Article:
TDS: Success in Sun Prairie points to broader deployment
Using the city of Sun Prairie as a test case for its new broadband deployment model, TDS Telecom is in the process of preparing for the construction of high-speed fiber optic networks in several more Dane County communities, with even more possibilities down the road.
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Since fiber optic deployment requires a large, upfront investment, and TDS’s payback models extend over 10 years, communities come to know the company makes long-term plays. In other words, it’s in it for the long run.
“When we went to Sun Prairie, it was interesting when we worked with the city council,” Butman recounts. “The city council, because they didn’t know us that well, we did this dance for a while, and the irony is they wanted to make sure we’re in it for the long run Well, we in turn want to make sure they were in it for the long run because we’re plopping down significant investments. We’re not going anywhere.”
In essence, TDS is taking a page out of Google’s book when the company launched its Google Fiber Cities program. “We were doing some of this in our existing territories and we said, ‘Why don’t we take advantage of this and market it and grow this?’” Butman acknowledges. “So, we’re not too proud to steal some of their ideas, and we did a lot of neighborhood-by-neighborhood marketing.”
Some communities are very welcoming, while others drag their feet, which is why TDS creates a larger funnel. If one community is lukewarm and another is enthusiastic, the company places it bet on enthusiastic. “We look for communities that will embrace us,” Butman states. “Not only do they want us to be good actors, we want them to be good actors because when we come into these communities, we are dependent upon right of ways and permitting. We’re drilling and at the end of the day, it’s not going to go perfect. We’re going to hit somebody’s sprinkler system, and they are going to call the city and be upset. They just have to realize that they are getting this state-of-the-art network, and we want to make sure they are going to be good business partners, and we’re going to be good business partners back.”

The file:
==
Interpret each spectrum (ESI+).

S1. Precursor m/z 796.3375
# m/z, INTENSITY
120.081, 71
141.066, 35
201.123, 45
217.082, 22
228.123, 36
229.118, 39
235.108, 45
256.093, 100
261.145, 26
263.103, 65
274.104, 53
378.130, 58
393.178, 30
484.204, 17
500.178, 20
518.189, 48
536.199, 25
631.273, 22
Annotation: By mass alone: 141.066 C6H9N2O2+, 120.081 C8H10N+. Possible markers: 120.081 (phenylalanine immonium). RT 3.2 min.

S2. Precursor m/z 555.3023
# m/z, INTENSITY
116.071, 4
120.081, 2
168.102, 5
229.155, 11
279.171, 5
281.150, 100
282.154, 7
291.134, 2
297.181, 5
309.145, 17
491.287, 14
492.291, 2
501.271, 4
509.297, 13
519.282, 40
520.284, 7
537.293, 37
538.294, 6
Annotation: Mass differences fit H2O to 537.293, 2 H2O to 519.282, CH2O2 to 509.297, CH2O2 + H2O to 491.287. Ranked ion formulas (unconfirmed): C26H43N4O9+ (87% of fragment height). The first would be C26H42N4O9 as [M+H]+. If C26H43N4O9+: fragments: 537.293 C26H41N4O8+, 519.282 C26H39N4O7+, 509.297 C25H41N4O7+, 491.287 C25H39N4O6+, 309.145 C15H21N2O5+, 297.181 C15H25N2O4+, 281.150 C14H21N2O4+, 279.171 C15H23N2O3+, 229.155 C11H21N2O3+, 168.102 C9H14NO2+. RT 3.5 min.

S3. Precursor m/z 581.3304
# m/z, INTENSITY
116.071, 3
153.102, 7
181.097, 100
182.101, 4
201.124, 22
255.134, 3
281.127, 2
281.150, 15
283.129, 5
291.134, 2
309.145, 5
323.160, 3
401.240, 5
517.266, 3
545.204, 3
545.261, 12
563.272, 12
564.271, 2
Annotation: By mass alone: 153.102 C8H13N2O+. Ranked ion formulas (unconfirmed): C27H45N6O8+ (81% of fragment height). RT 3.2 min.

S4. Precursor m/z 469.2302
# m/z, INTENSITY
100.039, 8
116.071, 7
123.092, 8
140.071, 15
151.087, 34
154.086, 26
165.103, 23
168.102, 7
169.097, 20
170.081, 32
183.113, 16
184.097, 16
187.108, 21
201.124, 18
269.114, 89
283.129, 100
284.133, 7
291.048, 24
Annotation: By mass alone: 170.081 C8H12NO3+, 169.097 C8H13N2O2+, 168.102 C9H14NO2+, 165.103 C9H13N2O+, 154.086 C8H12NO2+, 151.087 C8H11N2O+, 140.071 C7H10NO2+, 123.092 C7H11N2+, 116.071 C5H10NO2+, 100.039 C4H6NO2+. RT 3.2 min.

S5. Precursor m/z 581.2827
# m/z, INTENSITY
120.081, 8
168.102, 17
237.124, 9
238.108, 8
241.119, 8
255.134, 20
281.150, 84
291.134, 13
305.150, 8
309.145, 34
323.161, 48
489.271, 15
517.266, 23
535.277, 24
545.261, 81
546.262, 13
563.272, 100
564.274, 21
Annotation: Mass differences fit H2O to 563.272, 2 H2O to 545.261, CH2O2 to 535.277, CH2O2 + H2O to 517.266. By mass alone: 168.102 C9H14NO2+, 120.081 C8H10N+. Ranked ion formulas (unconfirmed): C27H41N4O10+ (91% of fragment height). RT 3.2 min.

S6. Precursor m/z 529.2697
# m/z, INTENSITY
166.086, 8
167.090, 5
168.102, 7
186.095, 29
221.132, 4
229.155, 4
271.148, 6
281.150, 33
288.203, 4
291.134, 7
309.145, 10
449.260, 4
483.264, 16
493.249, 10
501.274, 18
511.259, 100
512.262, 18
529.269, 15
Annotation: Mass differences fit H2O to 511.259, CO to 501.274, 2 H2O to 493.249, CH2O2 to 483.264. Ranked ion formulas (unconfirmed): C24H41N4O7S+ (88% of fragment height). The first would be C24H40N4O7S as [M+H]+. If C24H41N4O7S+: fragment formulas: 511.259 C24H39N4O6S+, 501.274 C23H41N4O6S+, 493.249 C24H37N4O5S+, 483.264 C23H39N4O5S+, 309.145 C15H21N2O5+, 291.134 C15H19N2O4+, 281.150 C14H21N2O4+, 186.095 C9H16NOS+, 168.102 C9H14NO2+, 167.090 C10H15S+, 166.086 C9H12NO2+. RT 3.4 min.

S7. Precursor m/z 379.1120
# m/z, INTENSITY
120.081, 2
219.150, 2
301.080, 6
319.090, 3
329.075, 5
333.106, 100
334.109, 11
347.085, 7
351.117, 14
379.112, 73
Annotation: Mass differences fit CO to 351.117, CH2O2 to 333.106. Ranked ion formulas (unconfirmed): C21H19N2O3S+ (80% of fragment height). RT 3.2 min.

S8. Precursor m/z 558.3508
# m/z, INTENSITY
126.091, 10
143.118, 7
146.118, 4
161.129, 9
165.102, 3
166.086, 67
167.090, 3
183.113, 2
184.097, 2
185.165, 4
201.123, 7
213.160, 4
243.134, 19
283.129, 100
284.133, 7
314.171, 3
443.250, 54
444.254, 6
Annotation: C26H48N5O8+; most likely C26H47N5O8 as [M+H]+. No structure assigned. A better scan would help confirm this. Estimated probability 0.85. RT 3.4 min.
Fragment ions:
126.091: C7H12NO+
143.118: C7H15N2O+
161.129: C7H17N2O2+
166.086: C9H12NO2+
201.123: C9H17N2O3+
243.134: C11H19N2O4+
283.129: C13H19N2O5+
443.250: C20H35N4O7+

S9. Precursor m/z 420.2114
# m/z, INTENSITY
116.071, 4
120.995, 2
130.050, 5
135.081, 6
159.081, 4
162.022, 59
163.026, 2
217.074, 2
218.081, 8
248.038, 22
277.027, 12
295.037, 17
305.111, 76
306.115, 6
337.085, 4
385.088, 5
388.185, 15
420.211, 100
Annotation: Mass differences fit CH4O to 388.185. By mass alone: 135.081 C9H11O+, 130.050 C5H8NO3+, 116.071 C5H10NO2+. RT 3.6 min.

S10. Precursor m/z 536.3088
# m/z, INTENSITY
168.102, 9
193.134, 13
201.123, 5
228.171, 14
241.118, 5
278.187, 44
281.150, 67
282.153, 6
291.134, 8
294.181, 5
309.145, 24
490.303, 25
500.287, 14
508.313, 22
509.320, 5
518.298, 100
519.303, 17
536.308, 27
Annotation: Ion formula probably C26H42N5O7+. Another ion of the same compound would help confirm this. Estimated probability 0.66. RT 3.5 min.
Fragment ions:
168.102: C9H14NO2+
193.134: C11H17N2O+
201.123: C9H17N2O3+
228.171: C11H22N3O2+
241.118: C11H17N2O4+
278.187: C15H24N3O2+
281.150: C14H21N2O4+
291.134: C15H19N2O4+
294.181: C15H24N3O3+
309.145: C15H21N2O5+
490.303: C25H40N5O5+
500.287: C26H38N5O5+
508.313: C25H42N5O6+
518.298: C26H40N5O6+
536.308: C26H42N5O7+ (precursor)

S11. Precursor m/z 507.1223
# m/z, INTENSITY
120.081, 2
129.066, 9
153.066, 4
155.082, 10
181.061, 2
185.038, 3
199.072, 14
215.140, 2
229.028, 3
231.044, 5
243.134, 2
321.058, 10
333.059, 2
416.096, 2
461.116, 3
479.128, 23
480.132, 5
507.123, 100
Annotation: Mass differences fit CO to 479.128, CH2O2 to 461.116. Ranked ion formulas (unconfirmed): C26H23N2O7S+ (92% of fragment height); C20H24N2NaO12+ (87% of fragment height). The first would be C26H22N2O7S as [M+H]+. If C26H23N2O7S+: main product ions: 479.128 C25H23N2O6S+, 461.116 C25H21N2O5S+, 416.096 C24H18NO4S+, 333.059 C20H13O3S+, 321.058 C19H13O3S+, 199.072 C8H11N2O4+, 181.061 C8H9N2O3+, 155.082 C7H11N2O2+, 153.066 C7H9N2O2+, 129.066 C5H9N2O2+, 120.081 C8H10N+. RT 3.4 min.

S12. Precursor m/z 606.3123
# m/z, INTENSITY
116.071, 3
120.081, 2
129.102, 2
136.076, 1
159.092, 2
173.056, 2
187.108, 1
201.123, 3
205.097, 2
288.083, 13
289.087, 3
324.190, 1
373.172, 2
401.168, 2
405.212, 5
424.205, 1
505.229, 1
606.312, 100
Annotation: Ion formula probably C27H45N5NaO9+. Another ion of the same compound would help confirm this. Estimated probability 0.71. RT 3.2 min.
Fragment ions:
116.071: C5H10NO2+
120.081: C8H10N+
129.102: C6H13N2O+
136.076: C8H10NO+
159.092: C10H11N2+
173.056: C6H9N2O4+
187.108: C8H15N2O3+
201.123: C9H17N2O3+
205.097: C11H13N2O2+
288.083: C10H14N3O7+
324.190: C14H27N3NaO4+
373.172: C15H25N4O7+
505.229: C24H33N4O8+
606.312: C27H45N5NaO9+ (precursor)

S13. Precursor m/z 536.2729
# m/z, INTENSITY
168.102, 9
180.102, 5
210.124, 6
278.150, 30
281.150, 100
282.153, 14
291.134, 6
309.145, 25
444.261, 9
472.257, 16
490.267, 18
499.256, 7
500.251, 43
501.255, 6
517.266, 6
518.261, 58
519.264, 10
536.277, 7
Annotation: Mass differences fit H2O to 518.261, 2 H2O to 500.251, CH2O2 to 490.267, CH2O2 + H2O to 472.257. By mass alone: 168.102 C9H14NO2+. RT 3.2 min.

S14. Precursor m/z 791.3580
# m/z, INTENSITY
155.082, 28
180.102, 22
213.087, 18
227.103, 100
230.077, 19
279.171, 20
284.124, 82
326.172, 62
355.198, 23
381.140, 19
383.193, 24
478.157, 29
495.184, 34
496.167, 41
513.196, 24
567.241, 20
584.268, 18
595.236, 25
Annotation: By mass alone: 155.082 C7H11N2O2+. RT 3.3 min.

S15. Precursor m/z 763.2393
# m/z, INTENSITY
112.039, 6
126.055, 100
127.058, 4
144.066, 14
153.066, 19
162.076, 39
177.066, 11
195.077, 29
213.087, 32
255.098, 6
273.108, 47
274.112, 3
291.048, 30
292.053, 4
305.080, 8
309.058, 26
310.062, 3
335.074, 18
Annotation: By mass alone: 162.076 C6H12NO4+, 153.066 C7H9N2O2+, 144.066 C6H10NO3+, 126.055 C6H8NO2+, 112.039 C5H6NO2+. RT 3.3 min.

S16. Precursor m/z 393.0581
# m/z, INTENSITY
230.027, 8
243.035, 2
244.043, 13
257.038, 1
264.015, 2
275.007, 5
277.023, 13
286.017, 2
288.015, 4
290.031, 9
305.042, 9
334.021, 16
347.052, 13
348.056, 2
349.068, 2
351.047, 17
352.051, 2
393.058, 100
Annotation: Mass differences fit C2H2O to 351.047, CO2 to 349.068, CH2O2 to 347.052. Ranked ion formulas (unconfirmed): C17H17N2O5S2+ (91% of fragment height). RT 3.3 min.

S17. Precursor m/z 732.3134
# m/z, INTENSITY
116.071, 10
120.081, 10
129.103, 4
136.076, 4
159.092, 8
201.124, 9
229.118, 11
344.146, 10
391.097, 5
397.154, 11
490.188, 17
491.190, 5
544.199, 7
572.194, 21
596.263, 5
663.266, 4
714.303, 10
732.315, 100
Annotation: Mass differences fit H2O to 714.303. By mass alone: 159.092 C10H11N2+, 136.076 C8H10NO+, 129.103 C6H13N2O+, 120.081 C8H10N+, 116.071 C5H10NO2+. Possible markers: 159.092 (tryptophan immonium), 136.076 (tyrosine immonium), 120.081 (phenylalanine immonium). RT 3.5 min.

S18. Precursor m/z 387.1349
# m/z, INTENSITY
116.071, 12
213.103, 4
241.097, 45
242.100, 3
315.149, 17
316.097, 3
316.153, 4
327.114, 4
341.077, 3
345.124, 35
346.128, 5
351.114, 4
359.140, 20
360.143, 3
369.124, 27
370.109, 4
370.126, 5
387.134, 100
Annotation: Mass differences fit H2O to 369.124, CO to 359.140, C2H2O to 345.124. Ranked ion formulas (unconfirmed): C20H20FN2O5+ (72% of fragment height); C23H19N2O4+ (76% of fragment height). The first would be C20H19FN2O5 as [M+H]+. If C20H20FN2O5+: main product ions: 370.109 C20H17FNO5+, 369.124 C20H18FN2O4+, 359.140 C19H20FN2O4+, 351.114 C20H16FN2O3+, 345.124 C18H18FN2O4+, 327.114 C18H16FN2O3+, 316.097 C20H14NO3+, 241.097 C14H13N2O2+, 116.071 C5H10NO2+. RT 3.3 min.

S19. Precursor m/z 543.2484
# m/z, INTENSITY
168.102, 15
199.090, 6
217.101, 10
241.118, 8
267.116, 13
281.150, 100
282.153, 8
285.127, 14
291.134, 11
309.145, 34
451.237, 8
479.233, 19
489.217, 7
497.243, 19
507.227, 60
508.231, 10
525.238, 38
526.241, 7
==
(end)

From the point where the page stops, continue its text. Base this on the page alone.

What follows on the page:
The July 10 explosion in Sun Prairie came toward the end of TDS’s fiber optic deployment, and it delayed the final stage of build out by about one week. Butman remembers the evening well, as a conference bridge was established to check on the status of employees and contractors, and to determine whether the company’s fiber deployment played a role in the explosion.
Rumors circulated to that effect, even after the company was absolved of any wrongdoing for the explosion, which destroyed several properties in the 100 block of West Main Street, claimed the life of Sun Prairie Volunteer Fire Department Capt. Cory Barr, and critically injured firefighter Ryan Welch.
TDS did not have any permit to dig or place underground lines in the area where the explosion occurred, and it had no customers in the immediate area. In that section of town, all of its fiber is on strings hanging in the air, not buried.
Following the explosion, TDS and all other utilities, including Sun Prairie municipal utilities, stopped working for one week. Once cleared of any wrongdoing, TDS resumed completing its network in other parts of the city.
“We wanted to find out whether, in fact, any of our employees may have caused this because there were rumors early on that it was us,” recounts Butman, “and I get why there were rumors because we had so many people in the area.”
According to a criminal complaint, a natural gas main was struck after a locating and marking contractor failed to properly mark the line for a contractor who was working for another communications company.
“That was a real scare to us, so going forward, we’re going to redouble our efforts on making sure that we take extreme precautions,” Butman states. “Think about what that could do to your business model. That would have been like the Tylenol [product tampering] scare in the 1980s.”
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